The pretended reformation of Luther and Zuinglius quickly branched forth into a vast variety of independent seets, whose tenets were as inconsistent with each other, as they were at variance with those of the catholic church. We will instance only--the Anabaptists, divided into thirteen or fourteen branches; the Sacramentarians-into nine; the Confessionists, into twenty-four ;-the Extravagantes, who rejected the confession of Augsburg, into six; and we refer our readers to their respective articles.
All these different sects multiplied very rapidly in Germany, and spread their discordant doctrines in the Low Countries, in France, England, &c.
The superficially learned, and those who had no pretensions
to learning, were easily seduced by the sophisms of the reformers ;-a humourous remark upon theologians ;-a ridiculous conclusion attributed to catholics ;---an ambiguous passage of scripture ill understood by any commentator of the church of Rome, or an abuse detected and reproved by some reformer, were esteemed abundant arguments of the ignorance of catholic divines, and proved the reform to be, forsooth, one and the same thing with the re-establishment of christianity.
We have observed already that the reformed were divided among themselves: they had no regular system of divinity, no common symbol of belief. Calvin stept forth to supply the desideratum. Calvin was a Frenchman,-a man of parts and erudition. He had embraced the reforming principles, and laid down for the foundation of his doctrine the leading maxim ainong protestants, that Holy Scripture is the sole rule of faith, and that each private individual is competent to judge of its true sense and meaning. Furnished with this self-interpreting principle, he pretends to deduce from scripture every dogma of the reforming system, and decks out his very erroneous theories in a clear, methodical and not inelegant style. His doctrine made rapid progress in different parts of Europe, particularly in France.
Aided by the same principle which had been so eminently serviceable to Calvin, Socinus proceeded to retrench from christiani. ty-all the mysteries which the former had retained ; and Servetus found that there existed in the universe but one individual substance !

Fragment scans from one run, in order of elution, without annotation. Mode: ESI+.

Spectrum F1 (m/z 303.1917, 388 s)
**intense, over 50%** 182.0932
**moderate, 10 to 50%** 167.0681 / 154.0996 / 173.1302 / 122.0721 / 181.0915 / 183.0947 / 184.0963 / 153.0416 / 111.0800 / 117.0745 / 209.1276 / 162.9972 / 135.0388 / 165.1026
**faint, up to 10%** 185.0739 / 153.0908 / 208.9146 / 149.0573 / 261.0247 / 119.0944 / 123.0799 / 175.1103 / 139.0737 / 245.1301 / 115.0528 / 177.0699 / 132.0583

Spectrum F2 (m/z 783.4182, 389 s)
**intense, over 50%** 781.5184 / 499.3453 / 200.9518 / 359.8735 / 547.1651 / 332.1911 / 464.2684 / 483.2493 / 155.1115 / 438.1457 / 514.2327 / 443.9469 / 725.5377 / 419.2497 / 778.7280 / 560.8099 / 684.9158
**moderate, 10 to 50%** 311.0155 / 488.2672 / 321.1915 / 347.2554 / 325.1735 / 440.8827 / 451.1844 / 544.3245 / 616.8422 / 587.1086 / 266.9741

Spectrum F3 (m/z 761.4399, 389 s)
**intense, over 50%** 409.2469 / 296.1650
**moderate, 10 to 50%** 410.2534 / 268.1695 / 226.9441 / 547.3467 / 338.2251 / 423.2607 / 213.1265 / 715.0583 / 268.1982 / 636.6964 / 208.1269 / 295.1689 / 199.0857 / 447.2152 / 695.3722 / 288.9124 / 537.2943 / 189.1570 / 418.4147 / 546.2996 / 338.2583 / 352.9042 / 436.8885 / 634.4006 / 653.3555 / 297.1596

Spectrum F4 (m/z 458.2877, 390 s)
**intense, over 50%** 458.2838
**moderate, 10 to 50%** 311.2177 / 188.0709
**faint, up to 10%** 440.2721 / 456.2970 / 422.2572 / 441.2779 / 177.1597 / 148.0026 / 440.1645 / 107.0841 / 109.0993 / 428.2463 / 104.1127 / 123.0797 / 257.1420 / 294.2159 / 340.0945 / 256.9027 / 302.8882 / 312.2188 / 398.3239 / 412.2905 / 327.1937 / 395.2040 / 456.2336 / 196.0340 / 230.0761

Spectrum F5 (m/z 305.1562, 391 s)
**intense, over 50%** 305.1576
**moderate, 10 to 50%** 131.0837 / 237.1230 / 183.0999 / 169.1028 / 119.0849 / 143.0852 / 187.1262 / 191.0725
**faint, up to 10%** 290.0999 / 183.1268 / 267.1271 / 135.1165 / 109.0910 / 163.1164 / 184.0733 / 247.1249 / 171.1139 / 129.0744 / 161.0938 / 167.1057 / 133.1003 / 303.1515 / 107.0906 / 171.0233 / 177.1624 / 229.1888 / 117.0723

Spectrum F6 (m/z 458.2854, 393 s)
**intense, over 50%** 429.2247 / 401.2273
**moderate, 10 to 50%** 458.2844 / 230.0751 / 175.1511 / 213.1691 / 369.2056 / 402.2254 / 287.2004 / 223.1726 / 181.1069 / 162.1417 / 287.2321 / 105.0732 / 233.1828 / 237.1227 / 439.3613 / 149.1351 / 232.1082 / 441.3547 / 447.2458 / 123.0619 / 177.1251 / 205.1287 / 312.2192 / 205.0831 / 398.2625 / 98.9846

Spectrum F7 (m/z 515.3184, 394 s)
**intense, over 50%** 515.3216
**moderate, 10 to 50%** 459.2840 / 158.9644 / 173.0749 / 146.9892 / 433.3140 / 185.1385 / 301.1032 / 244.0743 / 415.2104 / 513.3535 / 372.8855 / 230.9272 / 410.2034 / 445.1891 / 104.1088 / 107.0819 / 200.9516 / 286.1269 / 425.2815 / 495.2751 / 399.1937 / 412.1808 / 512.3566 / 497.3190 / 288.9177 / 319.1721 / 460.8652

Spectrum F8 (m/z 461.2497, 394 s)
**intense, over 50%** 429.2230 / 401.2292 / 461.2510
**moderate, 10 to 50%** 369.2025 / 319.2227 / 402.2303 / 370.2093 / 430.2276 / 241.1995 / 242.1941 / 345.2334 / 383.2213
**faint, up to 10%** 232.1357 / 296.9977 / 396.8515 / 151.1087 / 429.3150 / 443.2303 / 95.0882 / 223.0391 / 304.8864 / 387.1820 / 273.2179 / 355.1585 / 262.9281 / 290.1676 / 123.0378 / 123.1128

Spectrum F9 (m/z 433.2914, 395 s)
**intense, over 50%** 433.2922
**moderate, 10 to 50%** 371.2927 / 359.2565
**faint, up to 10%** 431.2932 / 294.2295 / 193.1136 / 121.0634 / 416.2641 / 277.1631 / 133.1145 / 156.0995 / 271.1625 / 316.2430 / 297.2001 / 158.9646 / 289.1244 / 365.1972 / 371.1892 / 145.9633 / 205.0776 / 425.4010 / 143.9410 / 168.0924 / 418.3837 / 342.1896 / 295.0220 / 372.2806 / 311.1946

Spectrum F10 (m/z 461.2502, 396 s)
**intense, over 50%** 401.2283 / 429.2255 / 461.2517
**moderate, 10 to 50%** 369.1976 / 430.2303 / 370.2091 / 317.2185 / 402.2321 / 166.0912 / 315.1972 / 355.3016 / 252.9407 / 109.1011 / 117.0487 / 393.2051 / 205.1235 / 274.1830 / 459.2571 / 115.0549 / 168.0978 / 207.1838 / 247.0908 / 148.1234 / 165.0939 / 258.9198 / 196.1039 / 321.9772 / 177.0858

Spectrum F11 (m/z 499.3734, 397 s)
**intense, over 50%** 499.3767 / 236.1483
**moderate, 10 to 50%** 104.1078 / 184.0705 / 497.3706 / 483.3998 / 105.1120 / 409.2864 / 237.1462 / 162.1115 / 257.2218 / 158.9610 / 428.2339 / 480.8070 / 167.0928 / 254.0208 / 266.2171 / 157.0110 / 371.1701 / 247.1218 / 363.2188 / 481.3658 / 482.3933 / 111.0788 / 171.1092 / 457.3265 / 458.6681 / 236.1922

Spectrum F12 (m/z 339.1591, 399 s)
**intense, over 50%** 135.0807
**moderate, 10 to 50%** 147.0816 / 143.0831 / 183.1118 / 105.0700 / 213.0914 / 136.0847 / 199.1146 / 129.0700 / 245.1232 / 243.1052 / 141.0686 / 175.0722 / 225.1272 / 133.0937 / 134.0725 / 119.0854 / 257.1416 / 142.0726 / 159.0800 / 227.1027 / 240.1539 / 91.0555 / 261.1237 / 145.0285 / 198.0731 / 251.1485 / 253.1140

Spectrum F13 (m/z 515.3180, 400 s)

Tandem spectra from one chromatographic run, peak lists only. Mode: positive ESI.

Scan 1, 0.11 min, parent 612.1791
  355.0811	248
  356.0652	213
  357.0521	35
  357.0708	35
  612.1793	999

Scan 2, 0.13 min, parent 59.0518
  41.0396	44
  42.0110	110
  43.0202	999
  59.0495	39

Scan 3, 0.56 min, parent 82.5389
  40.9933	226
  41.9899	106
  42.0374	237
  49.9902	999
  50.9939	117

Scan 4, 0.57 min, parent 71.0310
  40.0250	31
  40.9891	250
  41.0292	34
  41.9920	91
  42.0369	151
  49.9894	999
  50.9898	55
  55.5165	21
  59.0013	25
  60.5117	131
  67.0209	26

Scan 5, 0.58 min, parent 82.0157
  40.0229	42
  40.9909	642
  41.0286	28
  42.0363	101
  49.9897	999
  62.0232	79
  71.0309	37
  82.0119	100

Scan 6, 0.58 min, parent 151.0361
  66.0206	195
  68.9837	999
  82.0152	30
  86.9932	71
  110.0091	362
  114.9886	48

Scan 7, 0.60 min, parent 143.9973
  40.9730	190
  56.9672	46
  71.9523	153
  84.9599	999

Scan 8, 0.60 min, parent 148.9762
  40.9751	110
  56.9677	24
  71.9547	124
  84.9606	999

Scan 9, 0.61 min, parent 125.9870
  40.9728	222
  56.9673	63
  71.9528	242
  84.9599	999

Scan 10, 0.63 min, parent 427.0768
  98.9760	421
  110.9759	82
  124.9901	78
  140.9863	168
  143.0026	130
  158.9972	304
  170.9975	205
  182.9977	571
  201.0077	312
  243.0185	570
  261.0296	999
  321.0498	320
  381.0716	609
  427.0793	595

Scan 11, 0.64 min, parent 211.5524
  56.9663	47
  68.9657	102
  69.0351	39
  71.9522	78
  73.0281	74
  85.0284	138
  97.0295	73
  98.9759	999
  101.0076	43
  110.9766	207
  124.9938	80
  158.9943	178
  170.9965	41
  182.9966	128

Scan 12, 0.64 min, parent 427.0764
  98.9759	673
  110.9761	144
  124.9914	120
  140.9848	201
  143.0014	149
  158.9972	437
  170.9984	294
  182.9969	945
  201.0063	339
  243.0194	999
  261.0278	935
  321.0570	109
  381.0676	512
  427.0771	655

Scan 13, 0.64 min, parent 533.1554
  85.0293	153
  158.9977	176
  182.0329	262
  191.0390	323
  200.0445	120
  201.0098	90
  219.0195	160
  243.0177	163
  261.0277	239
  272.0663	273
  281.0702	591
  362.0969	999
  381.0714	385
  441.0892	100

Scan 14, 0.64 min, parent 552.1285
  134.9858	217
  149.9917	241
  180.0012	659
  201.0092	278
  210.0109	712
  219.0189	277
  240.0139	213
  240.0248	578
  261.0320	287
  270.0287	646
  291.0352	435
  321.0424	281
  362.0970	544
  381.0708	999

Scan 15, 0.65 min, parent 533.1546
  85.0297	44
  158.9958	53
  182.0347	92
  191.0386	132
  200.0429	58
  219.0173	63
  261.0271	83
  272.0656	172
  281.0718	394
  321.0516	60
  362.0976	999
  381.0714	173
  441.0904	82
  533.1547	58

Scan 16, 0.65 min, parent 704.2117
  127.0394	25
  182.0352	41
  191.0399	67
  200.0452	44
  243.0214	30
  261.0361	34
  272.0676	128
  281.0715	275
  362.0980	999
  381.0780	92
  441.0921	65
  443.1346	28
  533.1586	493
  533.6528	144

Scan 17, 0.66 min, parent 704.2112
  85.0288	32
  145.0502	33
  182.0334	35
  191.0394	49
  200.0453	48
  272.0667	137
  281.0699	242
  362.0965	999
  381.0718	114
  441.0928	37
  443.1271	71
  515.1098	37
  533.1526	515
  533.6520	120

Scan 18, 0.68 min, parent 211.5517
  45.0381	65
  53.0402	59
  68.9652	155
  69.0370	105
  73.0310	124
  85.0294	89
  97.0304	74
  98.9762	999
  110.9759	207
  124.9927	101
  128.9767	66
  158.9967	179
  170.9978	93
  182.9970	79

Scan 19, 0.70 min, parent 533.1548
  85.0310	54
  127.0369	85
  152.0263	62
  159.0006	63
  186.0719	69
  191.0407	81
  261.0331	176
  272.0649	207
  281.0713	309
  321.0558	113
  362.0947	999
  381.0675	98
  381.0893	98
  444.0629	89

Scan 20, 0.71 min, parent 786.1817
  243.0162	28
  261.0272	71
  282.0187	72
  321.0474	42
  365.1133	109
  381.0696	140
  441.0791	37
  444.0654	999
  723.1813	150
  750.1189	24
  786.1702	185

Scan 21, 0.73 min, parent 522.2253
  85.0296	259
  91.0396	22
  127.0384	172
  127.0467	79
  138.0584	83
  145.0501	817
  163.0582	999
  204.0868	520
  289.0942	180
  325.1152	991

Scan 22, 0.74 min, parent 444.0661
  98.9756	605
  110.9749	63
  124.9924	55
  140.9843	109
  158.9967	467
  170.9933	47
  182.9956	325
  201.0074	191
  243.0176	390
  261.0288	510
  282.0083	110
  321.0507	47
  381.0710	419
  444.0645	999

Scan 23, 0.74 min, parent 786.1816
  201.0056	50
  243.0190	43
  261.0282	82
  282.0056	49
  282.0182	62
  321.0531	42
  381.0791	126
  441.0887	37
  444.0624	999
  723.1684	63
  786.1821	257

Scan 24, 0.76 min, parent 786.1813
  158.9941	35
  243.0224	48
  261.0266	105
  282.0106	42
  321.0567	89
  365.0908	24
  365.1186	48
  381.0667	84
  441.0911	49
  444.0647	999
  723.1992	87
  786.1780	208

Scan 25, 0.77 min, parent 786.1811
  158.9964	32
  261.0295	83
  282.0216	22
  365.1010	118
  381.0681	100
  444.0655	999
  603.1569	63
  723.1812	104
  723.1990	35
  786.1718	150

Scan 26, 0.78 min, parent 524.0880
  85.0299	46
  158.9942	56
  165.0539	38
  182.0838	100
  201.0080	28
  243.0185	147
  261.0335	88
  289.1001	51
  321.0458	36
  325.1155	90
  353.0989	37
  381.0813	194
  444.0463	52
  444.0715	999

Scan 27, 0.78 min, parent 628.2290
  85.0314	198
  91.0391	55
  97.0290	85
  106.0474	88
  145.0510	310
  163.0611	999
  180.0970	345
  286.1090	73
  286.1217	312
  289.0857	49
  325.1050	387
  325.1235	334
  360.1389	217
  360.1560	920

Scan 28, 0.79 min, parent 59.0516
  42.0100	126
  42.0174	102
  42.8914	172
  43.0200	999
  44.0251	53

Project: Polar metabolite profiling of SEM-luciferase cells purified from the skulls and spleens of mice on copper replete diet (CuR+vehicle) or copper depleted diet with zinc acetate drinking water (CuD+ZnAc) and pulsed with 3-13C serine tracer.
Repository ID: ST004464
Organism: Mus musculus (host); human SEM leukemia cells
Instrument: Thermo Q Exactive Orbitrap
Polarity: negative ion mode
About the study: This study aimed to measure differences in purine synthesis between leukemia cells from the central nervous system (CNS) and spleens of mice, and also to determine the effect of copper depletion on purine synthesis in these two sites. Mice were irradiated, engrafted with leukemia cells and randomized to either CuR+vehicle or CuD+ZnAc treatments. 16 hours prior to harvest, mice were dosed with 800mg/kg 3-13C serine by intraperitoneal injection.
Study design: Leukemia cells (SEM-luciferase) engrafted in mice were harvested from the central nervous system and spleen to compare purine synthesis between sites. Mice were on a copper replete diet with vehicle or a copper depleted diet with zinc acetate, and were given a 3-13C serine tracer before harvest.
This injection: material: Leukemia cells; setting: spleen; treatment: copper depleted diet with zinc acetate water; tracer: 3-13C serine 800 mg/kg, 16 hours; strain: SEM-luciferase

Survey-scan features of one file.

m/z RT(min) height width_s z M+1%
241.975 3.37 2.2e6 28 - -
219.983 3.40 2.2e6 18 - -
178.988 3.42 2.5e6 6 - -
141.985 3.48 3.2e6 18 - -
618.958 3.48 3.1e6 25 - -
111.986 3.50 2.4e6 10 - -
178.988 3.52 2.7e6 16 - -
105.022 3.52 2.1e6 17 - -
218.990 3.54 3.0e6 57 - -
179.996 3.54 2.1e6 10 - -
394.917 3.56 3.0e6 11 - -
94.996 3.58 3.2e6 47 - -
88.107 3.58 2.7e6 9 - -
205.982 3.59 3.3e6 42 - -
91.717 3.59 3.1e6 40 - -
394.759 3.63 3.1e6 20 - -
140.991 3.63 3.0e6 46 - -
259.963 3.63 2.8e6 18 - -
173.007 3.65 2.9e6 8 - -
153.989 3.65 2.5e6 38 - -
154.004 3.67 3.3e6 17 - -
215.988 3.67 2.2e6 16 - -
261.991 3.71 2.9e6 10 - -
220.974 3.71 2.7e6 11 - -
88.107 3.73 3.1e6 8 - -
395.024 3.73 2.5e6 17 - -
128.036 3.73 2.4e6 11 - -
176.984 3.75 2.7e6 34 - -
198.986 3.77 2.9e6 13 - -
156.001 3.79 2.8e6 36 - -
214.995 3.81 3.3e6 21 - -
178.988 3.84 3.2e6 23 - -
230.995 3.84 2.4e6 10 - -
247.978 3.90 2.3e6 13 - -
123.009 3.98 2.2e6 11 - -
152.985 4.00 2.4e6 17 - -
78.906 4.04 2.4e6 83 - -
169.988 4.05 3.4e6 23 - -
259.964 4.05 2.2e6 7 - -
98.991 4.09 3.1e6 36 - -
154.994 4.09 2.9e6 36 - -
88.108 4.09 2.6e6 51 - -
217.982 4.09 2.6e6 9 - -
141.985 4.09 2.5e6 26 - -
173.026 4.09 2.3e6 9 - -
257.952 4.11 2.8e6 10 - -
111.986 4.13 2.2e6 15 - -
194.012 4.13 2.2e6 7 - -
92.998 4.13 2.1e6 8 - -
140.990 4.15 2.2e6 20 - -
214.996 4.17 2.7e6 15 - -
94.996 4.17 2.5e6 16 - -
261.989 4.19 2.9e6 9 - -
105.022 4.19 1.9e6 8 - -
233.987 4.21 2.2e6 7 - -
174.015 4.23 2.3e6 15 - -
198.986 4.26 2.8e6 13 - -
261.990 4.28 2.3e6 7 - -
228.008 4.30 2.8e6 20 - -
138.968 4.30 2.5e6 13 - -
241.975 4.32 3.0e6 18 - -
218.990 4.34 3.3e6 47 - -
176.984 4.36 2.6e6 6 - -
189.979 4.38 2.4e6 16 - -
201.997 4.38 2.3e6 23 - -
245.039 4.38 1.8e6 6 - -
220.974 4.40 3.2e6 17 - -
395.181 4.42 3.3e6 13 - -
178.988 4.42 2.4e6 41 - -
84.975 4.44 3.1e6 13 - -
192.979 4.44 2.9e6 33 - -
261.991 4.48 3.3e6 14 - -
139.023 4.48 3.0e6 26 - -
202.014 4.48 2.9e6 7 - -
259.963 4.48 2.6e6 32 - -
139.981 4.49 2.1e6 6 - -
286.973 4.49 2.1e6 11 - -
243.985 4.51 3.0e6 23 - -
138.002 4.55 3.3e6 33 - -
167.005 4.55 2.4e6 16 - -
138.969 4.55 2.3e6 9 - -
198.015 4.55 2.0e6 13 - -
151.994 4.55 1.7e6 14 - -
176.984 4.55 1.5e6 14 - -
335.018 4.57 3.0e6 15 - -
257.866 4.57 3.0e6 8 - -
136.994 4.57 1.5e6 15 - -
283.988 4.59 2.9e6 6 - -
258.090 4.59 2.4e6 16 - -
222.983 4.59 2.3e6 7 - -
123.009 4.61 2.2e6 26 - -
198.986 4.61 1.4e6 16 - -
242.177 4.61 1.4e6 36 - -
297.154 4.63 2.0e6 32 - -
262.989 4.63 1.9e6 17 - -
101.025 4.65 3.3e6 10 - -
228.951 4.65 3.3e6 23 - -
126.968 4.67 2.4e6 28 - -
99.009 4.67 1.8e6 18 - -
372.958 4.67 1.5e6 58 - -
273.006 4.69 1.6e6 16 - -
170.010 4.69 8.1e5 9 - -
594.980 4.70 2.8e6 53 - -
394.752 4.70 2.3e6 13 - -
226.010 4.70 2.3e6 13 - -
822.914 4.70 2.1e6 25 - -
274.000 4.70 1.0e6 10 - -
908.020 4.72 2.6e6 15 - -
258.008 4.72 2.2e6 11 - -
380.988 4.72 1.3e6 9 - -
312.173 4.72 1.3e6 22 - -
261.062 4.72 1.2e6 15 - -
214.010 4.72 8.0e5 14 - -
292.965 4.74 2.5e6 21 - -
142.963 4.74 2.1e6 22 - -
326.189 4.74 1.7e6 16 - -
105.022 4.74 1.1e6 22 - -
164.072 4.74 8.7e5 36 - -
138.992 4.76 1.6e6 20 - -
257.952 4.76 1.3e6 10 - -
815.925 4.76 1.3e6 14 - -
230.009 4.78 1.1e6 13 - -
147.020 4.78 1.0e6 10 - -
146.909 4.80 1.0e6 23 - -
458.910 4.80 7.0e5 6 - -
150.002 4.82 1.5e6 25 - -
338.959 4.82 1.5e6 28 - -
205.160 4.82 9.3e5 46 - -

It is then an undeniable fact, that the rule of faith admitted by all the different descriptions of the first reformers, was scripture alone interpreted by each one's private judgment. It is no less an undoubted truth, that the genuine sense of scripture must be obtained either by inspiration, or exclusively, by the aid of rea
Thus the leading principle of the reformation evidently tends- either to fanaticism,-or to a system of christianity which rejects all mysteries above the comprehension of human reason, and every form of worship the utility of which is not obvious to its natural sagacity unassisted by revelation. Time which allows a more extensive range to science, seems daily to do away, more and more perceptibly, the principles of fanaticism in protestant countries; consequently, in the different societies of the reformed, there now exists a something which, silently though forcibly-impels the protestant to Socinianism.
Such, eventually, must be the result of their favorite maxim of what they are pleased to term-Scripture faith ; and it ought to impress all thinking men with the necessity of tracing back their steps to that authority, which their fathers have so unadvisedly. abjured in separating from the communion of the ancient church.
While these revolutions were taking place in the religious creed
of Europe, Bacon, Gassendi and Descartes, were more happily employed in dissipating unphilosophic prejudices which hitherto had been patronised in the schools; and in conducting mankind in their investigation of natural truths. Their method, however, of subjecting all things to the tribunal of reason, and of suspending the judgment upon points of the clearest physical evidence--combined with the principles of the reformation, had this of inconvenience in it, that it disposed the mind to admit nothing as revealed but what reason comprehended, and to discuss, too presumptuously, the grounds of revelation itself;-to investigate in every doctrine of religion-not the laminous prin . ciples which prove its certitude, but those mysterious obscurities which prevent us from having that perfect evidence-inconsistent with the incomprehensible mysteries of our divine faith. Commerce has facilitated the means of circulating these principles through every part of Europe; and they absorb at present a great share of the attention of the literary world.